Krin Van Tatenhove and Rob Mueller remind us that a congregation’s physical assets are resources to be stewarded to advance the kingdom. They recommend examining building users and partnerships to see how they can help reignite your congregation’s mission.
Every brick, beam, shingle, stained-glass window, and pew of our buildings came into being through the generous, often sacrificial giving of faithful members. Many of them were pioneers in our communities. They participated in the campaigns for these structures with a vision of prosperous ministry for the future. If still alive, they have spent countless hours in the classrooms, fellowship halls, and sanctuaries of these places that are sacred to them. The church is their second home, familiar down to the details of how they have arranged the library or parlor furniture. They have faithfully paid the bills for utilities, repairs, and insurance. In short, the brick and mortar have survived due to their dedication.
Church building belong ultimately to God
We’ve all heard the phrase “familiarity breeds contempt.” When it comes to our church facilities, it is more apt to say, “familiarity breeds an antiquated sense of ownership.” It is far too easy for longtime members to forget an essential theological premise that informs incarnational mission. Ultimately, the church building belongs to God. Not to the entity whose name is on the deed. Not to a mortgage company. Not to the judicatory body. Not to the members themselves, not matter how hard they have worked to maintain it.
Stewarding building assets to advance God’s Kingdom
This structure belongs to our Creator, and we as stewards must maximize the use of every square foot in advancing the kingdom of God. Second only to the gifts of our members, our physical buildings are the greatest asset at our disposal. The critical question to answer is, “How can we integrate out buildings not only to serve God’s purpose now, but as a way of positioning our church for generations to come?”
Raising this question, as many leaders will testify, often results in powerful resistance. Change is hard! That is why we need champions of a different paradigm. As we begin to experience the abundance of gifts present in our congregations and neighborhoods, as we learn to listen before acting, as we forge new partnerships, a miracle unfolds. This is the power of the resurrected Christ in our midst, the promise of abundant life, and it applies to a new sense of stewardship about our building. Rather than focusing on the burden of their upkeep, we focus on our renewed belief that God has fresh purposes we are only beginning to glimpse.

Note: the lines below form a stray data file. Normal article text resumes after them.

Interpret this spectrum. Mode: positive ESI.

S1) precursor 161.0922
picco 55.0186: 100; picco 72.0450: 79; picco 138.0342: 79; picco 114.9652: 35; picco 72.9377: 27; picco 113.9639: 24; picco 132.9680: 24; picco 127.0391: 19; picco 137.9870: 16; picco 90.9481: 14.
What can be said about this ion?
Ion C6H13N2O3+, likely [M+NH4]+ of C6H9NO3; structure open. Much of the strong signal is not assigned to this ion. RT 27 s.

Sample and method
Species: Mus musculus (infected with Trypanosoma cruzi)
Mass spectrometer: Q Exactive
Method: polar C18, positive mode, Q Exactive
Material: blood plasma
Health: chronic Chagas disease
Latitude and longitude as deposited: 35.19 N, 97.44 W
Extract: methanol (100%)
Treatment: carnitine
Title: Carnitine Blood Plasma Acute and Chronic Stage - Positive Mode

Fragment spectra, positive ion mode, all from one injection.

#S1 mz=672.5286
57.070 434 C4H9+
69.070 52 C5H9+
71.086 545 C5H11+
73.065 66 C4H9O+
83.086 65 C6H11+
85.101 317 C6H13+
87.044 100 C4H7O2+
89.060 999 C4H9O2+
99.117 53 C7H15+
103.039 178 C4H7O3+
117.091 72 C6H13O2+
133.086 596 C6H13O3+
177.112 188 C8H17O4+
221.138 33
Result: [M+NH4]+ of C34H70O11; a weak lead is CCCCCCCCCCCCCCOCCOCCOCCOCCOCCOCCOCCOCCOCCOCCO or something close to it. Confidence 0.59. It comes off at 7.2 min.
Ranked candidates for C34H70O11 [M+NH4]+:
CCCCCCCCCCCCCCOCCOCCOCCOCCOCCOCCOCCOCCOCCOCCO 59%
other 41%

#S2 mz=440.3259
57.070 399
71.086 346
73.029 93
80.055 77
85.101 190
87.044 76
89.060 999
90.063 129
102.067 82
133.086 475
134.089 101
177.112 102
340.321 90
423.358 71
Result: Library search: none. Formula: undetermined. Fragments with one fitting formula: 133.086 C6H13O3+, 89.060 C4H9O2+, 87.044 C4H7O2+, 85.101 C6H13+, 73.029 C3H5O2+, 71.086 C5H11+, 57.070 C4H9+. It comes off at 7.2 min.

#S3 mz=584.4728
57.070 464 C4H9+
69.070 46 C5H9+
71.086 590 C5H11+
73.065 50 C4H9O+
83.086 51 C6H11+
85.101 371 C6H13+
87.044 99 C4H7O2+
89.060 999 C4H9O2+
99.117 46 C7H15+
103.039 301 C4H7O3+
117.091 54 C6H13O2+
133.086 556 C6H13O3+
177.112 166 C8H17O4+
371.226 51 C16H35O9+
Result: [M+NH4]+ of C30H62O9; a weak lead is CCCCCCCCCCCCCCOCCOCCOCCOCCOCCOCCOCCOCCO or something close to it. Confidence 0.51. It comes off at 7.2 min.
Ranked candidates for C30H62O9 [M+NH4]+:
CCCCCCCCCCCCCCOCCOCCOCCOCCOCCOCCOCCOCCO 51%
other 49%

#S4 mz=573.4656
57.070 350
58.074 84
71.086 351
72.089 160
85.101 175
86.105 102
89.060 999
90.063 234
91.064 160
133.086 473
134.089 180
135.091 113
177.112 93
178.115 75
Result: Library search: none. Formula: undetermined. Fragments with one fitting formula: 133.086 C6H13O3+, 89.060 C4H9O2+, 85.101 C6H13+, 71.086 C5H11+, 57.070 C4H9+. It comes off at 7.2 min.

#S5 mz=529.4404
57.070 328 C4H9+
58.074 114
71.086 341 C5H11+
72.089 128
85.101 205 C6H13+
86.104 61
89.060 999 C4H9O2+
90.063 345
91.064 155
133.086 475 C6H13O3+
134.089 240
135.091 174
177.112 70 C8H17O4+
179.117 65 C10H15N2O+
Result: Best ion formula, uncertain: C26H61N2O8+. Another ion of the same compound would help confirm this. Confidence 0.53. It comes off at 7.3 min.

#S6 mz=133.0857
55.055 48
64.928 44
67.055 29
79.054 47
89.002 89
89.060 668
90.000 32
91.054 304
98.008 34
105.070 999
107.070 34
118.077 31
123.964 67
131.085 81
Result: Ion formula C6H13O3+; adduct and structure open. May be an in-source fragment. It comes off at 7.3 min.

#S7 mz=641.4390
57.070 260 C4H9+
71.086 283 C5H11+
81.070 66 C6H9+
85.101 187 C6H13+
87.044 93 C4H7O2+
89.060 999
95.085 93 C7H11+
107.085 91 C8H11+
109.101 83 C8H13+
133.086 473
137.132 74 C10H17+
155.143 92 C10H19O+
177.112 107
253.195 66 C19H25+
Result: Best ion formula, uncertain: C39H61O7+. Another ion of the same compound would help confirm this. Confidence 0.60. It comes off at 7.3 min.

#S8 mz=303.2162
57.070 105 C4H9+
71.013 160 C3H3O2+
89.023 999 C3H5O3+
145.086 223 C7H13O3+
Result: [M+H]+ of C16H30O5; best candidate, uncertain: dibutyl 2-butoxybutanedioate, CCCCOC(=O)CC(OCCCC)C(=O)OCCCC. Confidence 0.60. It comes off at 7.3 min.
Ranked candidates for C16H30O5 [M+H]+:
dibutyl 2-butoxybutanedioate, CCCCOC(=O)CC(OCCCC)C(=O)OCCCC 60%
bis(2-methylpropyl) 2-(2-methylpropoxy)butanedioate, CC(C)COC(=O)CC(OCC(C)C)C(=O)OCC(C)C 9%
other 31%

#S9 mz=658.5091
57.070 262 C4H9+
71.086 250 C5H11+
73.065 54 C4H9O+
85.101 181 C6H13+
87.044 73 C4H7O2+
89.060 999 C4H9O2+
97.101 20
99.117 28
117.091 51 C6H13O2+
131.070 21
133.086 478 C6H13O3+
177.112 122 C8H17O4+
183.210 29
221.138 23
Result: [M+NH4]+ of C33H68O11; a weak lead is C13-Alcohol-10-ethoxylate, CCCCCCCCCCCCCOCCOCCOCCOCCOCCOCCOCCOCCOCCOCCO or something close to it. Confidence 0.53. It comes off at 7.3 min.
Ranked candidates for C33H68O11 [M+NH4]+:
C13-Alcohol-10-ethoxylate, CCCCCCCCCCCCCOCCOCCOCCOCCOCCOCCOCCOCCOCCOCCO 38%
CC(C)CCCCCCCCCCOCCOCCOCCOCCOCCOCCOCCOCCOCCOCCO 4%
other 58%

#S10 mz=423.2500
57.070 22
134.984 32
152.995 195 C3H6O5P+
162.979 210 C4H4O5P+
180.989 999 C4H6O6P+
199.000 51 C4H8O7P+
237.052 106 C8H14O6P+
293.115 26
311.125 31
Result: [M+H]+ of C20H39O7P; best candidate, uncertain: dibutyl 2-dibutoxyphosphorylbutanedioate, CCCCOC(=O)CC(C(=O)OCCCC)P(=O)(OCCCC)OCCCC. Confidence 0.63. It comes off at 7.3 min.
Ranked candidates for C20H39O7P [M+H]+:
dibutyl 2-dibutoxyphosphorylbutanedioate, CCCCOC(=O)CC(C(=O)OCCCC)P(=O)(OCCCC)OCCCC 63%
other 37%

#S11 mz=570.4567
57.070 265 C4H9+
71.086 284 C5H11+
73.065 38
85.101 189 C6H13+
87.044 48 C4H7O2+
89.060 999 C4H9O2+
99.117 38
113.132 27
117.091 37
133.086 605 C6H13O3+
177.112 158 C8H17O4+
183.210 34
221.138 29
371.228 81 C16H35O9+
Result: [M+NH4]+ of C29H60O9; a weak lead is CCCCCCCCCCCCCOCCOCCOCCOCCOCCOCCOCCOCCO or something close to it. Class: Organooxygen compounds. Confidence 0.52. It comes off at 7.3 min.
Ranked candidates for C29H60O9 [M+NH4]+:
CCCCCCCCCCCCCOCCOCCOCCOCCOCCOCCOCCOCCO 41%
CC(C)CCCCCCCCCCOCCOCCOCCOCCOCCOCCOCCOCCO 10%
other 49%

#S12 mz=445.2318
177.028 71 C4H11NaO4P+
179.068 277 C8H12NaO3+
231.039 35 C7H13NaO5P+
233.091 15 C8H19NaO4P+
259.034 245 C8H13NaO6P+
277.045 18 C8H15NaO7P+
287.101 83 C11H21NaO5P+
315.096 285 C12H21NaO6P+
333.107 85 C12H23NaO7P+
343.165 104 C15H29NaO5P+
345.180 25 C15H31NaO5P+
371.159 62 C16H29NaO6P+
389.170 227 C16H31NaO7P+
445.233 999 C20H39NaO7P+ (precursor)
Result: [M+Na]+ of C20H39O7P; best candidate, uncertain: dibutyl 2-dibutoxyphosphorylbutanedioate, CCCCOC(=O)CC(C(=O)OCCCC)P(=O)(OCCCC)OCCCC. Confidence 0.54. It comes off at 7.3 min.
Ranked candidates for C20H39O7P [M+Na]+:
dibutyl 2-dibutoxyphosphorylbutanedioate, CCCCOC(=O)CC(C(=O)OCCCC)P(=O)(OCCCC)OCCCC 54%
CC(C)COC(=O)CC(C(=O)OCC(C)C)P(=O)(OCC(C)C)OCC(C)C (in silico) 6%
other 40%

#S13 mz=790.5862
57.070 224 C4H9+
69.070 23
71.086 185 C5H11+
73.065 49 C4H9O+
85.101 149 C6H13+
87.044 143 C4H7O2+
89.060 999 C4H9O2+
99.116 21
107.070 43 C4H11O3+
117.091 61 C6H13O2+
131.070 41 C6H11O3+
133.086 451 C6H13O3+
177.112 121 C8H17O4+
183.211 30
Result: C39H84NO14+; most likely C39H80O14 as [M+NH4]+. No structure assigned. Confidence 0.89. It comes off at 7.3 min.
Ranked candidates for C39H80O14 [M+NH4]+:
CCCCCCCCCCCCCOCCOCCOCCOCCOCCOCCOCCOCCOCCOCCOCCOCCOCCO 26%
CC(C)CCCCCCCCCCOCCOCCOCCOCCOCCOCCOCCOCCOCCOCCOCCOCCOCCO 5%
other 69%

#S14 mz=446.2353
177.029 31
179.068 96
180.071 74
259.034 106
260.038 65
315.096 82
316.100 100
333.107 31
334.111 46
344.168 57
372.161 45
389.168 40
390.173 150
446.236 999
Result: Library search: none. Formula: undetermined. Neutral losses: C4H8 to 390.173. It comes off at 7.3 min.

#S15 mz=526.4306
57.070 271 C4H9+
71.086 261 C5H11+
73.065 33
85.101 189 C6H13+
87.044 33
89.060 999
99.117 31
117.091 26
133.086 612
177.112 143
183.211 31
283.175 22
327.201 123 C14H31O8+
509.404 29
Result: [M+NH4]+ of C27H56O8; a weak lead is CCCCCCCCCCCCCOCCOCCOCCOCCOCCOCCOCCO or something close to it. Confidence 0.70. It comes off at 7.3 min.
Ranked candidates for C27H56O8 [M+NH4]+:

New directions with current partners
If you are already sharing your building with other groups — preschools, AA meetings, nonprofits — the first order of business is to reevaluate the quality of these relationships. Are there meaningful connection points? Is there some kind of cross-fertilization? If not, how can we take steps toward a common sense of mission? Spending time in dialogue and relationship building is key to this new direction. There may be hours of listening necessary to set the groundwork. Start now with this investment of time, believing it will lead to abundance.
New expectations for future partners
If you are considering new partnerships under your roof, make sure that your expectations are clear from the beginning. This is far more than negotiating a joint-use agreement. It means establishing guidelines for mutual investment in each other, a way of communicating our belief that we are always better together. Guard against the false notion that just because our buildings have more activity, we are going to experience resurrection. Far too many churches have found that even with multiple groups under their roofs, they have not seen increased spiritual energy. Always remember that the goal is integration, not just space sharing.
New understanding of place
Every leader and every area of ministry must ask themselves some basic questions: How can we make this place that we love so dearly a powerhouse for mission? How can we consider deployment of our space as part of our plan for the future?
This material is excerpted and condensed from Neighborhood Church: Transforming Your Congregation into a Powerhouse for Mission (Westminster John Knox Press, 2019) by Krin Van Tatenhove and Rob Mueller. Used by permission. The book is available at The PC(USA) Store.